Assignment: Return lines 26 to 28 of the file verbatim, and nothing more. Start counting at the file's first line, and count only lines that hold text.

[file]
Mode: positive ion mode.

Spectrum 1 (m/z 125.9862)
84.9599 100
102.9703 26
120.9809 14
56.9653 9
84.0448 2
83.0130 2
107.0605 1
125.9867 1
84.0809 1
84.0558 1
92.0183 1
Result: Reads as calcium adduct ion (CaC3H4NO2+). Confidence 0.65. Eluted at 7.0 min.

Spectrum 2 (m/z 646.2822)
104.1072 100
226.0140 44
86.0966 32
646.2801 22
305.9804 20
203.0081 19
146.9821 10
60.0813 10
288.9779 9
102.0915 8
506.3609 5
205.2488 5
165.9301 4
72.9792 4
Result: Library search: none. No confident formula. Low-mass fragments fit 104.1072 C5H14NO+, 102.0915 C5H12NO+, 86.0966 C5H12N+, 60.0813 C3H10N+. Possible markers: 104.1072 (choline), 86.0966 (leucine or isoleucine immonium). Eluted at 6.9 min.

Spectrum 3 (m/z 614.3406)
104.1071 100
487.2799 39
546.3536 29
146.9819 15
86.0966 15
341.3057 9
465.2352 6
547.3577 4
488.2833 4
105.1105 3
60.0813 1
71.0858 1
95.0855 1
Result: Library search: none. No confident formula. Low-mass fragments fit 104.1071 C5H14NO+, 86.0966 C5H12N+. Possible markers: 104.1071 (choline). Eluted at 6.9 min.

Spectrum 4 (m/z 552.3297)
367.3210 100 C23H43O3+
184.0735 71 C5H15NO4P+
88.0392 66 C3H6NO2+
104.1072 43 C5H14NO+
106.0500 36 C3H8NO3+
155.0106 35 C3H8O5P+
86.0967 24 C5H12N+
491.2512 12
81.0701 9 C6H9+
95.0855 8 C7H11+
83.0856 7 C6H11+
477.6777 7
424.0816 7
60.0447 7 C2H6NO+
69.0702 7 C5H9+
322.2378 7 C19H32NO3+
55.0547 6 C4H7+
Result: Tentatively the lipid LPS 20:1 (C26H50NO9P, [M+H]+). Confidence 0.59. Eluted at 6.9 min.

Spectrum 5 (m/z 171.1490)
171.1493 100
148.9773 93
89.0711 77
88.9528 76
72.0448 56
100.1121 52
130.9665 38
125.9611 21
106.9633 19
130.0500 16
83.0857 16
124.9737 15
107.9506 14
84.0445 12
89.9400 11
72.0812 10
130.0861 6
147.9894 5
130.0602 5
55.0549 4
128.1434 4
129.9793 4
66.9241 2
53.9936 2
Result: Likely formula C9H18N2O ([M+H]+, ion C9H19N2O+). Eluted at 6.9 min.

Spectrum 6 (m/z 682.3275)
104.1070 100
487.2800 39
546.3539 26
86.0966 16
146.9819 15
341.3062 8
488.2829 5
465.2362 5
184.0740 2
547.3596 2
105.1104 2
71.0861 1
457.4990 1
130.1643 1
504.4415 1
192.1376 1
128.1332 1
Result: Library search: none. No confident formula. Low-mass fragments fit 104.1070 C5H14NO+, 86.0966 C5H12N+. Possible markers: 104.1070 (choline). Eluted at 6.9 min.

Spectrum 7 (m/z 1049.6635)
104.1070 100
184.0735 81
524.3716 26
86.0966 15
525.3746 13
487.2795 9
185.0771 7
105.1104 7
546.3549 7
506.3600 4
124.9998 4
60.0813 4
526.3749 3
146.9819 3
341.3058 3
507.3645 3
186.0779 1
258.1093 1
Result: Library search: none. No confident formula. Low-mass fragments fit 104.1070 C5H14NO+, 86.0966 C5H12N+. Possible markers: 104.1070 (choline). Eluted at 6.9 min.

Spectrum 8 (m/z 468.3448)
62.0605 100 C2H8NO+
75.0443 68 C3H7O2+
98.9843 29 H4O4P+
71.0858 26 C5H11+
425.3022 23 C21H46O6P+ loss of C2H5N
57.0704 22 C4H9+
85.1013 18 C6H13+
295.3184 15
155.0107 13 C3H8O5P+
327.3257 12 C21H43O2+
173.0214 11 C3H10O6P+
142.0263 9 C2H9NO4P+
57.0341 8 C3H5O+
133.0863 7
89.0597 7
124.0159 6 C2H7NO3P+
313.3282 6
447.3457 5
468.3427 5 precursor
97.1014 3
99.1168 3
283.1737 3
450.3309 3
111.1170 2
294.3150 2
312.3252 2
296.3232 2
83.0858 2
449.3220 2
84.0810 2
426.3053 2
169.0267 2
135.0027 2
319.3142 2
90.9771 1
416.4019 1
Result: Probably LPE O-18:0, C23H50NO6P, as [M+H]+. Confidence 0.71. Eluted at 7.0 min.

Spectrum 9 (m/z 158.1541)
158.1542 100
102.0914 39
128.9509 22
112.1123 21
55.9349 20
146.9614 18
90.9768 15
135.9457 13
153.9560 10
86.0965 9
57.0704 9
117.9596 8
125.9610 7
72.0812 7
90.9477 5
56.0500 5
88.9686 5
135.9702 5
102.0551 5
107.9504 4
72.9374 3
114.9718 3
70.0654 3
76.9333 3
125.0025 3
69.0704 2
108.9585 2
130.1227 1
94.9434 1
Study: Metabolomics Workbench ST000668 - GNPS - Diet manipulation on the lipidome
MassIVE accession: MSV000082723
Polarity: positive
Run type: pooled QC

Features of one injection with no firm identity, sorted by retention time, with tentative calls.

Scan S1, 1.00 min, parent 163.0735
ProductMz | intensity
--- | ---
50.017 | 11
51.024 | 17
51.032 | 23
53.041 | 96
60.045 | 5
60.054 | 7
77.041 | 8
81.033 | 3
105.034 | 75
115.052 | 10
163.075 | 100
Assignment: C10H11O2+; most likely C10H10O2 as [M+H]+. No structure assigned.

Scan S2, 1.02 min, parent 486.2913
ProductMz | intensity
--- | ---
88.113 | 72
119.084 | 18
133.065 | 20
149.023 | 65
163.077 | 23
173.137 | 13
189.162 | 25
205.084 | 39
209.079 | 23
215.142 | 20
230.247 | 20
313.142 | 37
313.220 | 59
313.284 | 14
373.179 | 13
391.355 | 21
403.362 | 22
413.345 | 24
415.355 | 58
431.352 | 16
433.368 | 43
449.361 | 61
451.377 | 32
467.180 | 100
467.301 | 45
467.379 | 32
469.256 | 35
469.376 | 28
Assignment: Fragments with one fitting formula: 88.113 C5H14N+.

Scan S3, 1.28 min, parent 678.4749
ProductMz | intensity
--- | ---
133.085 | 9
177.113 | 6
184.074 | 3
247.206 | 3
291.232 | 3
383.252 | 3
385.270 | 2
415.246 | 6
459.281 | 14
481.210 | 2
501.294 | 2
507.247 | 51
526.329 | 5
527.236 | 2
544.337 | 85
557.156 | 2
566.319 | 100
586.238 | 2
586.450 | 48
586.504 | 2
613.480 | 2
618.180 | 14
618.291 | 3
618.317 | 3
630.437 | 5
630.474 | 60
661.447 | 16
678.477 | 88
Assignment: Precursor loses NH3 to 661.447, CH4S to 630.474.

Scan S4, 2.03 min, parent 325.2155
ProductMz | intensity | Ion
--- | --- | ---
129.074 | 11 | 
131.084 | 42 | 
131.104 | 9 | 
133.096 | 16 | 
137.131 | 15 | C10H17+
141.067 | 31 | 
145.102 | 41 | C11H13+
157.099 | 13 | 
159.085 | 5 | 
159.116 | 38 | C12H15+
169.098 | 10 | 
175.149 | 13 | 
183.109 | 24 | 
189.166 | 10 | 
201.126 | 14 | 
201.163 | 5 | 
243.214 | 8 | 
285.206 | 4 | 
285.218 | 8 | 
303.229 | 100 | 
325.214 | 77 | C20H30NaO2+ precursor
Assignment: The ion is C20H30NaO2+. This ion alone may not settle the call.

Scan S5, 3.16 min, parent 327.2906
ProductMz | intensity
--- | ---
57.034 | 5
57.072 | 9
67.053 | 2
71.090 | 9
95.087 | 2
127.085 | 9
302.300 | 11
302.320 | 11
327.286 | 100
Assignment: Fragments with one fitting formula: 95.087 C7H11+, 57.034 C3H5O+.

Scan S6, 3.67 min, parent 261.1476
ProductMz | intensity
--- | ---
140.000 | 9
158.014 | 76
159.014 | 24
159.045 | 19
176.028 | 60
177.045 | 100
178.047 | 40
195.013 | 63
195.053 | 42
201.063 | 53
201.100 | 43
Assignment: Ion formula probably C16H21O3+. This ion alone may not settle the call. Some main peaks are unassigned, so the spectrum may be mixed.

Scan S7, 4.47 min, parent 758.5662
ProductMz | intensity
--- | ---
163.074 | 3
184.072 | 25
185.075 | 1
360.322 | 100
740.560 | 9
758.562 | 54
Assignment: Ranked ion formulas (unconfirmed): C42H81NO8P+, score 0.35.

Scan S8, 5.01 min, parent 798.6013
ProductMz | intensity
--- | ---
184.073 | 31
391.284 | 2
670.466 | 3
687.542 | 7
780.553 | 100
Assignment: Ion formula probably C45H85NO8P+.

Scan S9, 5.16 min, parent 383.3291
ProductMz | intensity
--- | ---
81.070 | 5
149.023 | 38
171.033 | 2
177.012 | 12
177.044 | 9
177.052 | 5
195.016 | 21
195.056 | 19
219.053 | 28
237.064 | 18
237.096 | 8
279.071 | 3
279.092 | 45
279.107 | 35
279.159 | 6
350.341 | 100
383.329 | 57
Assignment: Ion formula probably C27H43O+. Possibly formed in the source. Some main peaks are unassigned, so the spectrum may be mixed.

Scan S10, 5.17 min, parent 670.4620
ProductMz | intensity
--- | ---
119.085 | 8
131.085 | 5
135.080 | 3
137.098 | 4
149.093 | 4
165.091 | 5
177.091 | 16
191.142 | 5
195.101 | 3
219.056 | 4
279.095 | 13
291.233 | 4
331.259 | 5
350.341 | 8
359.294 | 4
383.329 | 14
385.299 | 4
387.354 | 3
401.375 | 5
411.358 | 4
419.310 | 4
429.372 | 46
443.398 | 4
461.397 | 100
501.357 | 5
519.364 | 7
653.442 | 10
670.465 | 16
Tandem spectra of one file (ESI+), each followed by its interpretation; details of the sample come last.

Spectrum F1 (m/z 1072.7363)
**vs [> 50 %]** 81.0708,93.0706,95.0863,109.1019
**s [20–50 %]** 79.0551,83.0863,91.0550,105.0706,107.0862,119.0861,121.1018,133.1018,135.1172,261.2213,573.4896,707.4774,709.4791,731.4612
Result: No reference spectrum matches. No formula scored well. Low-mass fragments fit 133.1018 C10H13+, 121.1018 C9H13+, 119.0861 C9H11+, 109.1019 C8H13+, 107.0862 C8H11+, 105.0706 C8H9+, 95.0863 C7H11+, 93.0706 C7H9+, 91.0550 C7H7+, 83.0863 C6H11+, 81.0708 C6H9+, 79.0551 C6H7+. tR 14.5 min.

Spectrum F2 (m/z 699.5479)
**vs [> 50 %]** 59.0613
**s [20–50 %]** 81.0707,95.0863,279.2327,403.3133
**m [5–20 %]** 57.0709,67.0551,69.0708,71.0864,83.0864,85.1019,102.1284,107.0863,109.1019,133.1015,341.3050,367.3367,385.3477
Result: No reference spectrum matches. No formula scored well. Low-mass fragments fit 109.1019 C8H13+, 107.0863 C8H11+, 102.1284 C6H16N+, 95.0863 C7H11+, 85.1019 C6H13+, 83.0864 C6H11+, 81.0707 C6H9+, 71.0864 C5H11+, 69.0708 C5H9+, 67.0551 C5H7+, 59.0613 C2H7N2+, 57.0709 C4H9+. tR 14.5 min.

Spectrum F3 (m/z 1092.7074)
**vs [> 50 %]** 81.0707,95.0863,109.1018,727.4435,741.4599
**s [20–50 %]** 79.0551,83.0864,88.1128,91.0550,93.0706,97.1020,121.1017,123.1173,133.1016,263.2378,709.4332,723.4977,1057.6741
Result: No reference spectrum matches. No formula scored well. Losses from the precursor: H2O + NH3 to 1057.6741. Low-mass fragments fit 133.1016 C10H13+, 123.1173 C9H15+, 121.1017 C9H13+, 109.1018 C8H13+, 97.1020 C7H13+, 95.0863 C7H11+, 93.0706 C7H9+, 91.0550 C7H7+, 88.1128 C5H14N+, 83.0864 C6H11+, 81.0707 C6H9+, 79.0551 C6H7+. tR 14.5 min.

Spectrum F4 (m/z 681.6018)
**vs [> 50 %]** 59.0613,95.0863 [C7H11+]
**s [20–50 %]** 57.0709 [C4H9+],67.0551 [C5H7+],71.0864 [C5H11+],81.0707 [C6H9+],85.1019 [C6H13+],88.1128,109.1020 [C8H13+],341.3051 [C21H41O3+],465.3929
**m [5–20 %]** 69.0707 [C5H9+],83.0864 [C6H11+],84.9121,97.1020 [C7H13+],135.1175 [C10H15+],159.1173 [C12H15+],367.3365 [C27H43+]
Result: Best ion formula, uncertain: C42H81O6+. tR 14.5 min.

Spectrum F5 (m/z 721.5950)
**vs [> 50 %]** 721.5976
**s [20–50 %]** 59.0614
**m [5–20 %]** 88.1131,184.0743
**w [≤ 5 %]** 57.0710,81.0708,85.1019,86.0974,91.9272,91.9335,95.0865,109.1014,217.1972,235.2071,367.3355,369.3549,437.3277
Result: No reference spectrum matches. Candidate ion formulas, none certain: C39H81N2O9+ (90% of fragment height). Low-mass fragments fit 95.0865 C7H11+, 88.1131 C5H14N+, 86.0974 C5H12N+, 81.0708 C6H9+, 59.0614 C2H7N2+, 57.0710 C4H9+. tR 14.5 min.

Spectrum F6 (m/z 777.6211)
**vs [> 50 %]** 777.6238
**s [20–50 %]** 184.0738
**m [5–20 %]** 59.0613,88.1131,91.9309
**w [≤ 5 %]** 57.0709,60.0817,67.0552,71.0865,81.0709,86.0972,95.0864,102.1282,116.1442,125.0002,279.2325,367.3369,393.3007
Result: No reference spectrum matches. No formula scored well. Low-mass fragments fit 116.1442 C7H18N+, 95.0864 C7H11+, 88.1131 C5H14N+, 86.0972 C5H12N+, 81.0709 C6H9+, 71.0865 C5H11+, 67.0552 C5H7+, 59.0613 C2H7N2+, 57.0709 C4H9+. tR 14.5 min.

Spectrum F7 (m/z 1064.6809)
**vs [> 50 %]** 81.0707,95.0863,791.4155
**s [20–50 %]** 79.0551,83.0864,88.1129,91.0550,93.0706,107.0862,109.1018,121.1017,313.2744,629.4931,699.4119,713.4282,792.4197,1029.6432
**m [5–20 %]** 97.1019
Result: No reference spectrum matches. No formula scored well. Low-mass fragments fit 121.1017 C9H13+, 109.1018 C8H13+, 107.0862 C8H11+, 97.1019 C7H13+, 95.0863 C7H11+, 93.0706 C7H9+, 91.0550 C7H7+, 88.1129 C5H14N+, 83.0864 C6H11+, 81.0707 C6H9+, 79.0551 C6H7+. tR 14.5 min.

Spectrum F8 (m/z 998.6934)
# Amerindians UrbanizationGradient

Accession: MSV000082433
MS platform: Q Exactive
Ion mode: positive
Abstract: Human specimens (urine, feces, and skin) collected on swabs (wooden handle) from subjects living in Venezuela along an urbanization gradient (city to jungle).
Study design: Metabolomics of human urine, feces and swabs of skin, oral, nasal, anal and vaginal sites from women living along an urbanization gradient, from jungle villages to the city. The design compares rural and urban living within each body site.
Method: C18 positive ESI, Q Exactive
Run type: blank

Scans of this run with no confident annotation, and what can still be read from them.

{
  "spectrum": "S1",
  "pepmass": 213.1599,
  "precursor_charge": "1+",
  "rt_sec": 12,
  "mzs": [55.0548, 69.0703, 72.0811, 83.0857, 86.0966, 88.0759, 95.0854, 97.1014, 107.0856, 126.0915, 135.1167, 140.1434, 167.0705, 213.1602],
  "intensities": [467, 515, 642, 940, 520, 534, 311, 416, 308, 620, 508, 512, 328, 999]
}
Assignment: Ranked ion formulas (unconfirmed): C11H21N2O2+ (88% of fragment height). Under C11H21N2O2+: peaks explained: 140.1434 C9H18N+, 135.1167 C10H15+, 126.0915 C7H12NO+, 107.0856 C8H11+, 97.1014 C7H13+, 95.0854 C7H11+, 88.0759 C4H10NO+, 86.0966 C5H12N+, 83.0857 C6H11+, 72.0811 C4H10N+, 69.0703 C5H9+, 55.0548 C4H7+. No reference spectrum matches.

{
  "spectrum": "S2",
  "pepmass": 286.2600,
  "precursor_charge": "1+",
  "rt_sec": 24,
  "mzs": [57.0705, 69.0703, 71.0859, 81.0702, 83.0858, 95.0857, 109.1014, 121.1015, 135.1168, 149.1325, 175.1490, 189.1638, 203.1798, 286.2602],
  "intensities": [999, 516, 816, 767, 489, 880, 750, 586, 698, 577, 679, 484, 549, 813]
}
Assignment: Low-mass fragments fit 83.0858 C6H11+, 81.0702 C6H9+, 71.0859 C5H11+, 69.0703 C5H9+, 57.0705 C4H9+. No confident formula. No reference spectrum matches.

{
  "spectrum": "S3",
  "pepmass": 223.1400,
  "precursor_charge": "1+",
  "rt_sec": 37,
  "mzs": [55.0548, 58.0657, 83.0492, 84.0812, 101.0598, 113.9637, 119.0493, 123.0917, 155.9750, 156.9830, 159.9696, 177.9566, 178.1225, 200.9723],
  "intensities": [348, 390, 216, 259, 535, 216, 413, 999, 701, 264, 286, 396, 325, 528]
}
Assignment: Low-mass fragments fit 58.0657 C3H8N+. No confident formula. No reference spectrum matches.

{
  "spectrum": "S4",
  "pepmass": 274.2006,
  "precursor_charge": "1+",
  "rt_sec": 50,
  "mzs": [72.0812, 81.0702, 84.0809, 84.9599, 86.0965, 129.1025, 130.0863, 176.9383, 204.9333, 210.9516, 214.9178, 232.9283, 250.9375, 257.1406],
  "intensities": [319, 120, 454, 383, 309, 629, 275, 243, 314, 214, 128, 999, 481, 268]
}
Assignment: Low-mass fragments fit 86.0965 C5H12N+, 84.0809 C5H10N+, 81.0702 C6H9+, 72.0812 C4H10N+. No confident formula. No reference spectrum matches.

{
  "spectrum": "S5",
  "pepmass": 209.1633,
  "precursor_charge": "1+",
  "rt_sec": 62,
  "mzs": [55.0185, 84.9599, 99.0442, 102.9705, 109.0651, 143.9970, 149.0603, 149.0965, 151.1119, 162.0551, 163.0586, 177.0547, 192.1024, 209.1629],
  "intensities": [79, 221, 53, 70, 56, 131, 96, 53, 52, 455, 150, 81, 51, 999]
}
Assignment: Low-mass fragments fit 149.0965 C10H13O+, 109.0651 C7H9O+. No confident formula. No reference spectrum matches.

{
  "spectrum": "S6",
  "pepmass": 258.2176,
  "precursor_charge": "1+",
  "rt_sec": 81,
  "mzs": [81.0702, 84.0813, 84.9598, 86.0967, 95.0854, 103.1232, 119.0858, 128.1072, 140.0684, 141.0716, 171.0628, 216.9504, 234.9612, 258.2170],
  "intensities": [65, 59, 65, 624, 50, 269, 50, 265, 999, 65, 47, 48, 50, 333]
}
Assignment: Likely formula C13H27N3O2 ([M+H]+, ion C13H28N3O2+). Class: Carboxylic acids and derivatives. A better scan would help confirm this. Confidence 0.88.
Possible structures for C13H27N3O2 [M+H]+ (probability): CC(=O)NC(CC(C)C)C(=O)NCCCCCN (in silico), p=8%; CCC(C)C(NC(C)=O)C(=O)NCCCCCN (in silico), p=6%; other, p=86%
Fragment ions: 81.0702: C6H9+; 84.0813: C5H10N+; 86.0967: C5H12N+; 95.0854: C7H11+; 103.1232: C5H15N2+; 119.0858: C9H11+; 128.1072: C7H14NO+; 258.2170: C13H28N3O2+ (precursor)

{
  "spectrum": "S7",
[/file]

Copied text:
506.3609 5
205.2488 5
165.9301 4